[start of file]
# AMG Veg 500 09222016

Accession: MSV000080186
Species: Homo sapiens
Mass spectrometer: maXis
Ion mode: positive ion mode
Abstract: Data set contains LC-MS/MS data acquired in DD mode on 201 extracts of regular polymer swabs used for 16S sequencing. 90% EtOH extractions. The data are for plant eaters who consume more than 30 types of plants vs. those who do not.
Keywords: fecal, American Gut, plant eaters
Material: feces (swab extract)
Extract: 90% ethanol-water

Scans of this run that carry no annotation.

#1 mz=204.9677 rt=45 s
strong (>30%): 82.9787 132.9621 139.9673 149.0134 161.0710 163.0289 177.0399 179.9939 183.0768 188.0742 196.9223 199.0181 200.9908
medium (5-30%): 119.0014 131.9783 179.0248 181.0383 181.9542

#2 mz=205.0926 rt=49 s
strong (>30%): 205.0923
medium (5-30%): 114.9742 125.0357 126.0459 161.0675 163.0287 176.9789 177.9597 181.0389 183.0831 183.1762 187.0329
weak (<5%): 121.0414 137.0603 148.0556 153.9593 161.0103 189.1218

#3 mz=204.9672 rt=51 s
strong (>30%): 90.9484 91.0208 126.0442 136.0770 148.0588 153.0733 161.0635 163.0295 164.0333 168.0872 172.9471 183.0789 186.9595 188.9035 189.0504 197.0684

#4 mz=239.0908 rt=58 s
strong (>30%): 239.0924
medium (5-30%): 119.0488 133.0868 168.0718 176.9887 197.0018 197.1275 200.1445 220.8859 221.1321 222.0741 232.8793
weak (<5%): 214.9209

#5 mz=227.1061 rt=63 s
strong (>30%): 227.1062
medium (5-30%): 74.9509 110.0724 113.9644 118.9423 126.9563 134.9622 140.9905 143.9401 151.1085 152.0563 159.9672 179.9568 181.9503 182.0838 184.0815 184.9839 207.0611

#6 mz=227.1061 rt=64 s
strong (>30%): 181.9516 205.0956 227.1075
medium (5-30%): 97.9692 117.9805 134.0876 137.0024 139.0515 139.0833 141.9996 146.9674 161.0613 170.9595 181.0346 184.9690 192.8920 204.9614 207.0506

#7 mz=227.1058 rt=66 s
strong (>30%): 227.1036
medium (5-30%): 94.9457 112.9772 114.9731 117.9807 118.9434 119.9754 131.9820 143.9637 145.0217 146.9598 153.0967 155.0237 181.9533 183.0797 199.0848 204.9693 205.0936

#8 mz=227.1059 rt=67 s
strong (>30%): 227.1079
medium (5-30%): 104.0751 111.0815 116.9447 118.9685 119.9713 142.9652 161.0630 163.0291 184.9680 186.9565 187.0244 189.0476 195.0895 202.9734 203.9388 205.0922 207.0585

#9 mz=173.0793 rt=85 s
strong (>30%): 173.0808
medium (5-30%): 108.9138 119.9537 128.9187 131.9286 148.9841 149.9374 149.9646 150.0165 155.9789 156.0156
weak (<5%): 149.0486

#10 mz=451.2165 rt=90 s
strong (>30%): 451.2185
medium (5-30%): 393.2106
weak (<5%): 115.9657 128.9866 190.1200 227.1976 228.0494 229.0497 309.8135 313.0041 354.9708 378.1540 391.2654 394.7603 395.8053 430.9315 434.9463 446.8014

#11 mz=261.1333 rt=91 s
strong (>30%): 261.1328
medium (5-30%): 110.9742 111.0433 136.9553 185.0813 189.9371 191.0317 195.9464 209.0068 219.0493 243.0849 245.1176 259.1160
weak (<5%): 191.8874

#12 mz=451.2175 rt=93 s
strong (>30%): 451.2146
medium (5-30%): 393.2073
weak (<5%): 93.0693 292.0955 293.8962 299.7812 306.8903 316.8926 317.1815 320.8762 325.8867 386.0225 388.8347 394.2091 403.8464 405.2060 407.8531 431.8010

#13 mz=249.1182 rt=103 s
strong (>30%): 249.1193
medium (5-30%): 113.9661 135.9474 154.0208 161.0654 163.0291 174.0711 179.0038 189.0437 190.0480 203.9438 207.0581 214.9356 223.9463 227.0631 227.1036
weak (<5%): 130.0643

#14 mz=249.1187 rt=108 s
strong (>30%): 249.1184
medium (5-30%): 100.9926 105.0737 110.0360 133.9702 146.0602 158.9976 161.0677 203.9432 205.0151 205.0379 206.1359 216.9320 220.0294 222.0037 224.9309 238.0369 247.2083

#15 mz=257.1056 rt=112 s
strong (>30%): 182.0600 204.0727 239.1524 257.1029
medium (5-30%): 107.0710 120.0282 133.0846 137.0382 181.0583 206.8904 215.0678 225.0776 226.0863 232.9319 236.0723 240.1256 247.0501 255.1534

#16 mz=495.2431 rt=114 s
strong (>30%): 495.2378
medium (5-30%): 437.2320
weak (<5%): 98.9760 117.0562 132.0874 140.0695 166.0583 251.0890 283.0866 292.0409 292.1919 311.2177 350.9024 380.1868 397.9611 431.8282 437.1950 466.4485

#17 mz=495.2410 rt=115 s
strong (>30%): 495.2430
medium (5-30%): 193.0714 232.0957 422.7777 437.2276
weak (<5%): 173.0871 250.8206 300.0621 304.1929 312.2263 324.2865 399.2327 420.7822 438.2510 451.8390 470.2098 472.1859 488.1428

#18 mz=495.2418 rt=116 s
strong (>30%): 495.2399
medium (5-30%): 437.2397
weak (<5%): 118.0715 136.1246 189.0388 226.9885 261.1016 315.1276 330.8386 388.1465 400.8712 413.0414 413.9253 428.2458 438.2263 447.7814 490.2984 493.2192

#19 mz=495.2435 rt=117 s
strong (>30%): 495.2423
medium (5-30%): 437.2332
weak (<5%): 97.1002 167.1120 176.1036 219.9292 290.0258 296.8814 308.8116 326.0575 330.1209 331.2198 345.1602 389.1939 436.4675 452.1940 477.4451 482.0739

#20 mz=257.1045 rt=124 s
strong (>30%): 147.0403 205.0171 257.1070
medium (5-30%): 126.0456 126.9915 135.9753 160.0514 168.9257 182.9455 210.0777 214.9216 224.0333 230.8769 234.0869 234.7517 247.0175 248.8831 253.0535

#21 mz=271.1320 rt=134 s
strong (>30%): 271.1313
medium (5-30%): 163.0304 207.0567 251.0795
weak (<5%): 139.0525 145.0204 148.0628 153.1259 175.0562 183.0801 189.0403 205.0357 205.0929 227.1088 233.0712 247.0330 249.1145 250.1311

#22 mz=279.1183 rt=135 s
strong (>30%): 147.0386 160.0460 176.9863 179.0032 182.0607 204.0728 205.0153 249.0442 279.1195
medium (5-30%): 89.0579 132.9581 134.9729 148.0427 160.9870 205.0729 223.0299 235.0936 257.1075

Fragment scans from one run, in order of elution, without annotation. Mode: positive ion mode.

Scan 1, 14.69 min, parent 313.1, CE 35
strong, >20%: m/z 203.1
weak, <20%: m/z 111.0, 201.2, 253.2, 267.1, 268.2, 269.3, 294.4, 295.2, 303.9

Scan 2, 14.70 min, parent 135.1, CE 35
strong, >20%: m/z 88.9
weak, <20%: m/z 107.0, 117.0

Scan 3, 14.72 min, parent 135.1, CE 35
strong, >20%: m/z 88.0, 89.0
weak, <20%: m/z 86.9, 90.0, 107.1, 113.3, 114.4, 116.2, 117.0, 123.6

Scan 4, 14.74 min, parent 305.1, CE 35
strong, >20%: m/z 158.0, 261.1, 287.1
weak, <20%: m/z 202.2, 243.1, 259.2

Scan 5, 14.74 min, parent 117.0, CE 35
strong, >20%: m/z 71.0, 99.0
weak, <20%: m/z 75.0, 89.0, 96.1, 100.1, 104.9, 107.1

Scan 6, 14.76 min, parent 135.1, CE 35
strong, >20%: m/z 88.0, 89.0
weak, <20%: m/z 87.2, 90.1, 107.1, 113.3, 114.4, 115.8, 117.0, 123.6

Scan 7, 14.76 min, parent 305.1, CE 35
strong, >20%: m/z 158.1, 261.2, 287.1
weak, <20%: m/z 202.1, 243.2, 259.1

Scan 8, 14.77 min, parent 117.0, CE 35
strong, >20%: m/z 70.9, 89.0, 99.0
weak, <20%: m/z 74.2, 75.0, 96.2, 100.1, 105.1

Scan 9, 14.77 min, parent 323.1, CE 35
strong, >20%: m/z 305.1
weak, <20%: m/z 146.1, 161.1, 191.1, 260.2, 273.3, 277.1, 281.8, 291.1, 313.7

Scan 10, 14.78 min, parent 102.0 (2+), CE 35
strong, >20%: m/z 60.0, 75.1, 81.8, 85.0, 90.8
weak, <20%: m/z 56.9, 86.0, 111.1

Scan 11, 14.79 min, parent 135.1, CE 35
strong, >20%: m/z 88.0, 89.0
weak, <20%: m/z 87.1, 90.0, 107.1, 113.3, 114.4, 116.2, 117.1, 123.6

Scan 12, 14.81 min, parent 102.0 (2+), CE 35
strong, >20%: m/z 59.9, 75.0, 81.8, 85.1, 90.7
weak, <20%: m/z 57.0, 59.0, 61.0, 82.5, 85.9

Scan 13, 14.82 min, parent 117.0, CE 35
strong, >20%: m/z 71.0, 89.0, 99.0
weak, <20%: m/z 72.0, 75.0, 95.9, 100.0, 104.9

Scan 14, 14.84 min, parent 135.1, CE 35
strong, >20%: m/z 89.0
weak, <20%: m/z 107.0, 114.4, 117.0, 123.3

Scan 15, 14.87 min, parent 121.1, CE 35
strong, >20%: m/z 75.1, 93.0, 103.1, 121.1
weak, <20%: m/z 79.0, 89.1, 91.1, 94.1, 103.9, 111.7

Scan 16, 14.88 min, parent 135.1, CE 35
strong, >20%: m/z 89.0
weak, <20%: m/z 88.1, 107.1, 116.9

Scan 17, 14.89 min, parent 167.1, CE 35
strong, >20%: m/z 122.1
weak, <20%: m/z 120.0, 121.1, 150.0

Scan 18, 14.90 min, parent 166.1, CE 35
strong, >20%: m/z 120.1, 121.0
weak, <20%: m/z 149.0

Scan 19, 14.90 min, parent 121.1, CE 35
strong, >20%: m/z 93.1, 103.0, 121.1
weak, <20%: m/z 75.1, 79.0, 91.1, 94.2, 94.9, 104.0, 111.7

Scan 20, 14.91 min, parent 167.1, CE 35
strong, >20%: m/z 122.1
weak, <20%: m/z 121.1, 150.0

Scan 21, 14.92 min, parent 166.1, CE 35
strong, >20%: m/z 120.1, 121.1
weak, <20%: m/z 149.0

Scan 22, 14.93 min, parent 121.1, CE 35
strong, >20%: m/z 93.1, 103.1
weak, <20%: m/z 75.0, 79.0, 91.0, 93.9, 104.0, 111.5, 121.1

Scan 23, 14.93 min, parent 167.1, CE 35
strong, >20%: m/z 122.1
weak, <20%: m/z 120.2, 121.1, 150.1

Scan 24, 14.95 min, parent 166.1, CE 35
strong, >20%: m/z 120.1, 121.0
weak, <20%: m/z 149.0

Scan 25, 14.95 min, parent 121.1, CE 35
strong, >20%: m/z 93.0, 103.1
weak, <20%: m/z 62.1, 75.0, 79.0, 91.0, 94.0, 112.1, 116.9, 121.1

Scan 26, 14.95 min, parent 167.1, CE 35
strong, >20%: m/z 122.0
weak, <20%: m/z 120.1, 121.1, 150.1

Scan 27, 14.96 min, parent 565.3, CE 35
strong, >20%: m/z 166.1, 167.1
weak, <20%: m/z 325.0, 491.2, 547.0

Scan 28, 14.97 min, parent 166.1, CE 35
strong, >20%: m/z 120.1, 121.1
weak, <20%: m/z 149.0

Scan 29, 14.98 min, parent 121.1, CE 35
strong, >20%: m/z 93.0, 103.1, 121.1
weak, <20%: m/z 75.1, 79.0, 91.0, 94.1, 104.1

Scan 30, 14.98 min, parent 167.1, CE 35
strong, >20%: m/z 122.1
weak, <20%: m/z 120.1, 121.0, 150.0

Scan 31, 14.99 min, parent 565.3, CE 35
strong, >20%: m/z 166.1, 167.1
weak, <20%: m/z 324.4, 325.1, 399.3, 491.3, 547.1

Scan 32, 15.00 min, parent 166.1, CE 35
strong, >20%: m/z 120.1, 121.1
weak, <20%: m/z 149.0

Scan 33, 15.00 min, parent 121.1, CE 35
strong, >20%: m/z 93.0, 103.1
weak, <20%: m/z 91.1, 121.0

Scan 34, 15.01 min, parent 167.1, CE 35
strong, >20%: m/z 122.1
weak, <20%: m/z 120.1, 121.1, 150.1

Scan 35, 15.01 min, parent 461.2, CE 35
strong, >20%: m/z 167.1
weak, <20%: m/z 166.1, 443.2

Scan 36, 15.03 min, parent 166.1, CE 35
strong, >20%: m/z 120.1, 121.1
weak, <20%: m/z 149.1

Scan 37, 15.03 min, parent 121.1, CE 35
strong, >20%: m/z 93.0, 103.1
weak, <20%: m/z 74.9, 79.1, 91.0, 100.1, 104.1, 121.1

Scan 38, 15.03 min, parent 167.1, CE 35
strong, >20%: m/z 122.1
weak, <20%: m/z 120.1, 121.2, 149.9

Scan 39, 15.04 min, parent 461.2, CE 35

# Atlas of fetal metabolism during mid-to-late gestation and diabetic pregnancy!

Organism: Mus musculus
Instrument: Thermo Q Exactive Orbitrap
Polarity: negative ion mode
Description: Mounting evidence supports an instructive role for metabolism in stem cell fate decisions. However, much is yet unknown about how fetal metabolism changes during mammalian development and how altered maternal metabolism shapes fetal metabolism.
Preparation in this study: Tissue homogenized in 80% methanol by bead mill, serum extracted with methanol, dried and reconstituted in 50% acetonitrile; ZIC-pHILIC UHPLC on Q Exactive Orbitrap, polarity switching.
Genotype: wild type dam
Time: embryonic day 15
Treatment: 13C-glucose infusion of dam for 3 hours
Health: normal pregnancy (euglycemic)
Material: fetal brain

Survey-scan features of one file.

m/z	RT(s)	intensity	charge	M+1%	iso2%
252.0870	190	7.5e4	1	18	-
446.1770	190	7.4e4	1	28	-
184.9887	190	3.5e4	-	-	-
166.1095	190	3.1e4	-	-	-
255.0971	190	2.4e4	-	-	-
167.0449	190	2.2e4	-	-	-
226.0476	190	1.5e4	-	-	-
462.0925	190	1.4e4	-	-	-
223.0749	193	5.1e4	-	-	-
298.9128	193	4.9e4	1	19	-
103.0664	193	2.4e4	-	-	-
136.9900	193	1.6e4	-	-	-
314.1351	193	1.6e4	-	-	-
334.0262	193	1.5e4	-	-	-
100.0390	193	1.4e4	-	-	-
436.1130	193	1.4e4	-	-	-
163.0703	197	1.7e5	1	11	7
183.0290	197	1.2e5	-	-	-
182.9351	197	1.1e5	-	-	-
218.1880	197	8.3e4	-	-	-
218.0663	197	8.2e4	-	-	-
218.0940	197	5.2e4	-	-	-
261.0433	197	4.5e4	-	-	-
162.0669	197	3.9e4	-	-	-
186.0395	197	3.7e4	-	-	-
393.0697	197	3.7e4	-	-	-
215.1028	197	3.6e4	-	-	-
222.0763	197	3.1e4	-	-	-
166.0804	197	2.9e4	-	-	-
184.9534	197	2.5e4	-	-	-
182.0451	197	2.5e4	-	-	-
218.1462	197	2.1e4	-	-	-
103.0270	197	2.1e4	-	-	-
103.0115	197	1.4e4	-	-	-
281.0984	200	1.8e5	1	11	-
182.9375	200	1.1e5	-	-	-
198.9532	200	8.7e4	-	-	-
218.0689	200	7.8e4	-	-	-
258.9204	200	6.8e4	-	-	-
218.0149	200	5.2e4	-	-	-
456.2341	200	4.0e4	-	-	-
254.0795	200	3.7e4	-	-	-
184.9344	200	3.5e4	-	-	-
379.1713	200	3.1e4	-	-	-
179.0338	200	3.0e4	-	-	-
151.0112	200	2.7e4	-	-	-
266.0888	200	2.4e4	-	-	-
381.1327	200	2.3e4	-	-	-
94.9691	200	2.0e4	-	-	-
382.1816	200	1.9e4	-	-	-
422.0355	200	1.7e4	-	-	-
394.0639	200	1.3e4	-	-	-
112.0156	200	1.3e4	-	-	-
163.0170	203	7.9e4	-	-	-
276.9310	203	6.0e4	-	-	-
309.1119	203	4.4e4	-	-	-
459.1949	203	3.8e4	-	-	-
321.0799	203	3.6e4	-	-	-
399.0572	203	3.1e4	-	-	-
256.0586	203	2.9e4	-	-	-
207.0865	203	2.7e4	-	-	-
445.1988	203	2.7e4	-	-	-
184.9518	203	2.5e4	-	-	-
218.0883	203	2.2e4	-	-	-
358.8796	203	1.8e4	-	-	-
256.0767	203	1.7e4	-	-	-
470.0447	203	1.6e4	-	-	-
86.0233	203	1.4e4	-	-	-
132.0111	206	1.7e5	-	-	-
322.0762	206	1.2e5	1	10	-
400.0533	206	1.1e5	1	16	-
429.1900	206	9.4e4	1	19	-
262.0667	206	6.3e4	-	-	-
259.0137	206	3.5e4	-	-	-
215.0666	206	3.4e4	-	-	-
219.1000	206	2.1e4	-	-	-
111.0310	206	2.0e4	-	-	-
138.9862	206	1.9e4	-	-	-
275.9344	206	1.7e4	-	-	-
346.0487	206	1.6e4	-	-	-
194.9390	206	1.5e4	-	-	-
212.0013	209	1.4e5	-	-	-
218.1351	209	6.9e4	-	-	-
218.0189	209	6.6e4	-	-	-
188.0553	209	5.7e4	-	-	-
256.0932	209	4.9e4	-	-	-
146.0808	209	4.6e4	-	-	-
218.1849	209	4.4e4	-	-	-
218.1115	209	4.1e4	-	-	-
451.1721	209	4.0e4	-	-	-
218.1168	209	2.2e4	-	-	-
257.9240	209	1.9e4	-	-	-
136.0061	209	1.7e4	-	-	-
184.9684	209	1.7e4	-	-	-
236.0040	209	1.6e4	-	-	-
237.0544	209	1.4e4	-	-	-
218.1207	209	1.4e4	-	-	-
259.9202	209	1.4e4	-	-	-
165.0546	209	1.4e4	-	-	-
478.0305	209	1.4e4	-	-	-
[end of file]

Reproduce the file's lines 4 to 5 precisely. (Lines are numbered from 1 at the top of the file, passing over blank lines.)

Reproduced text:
Mass spectrometer: maXis
Ion mode: positive ion mode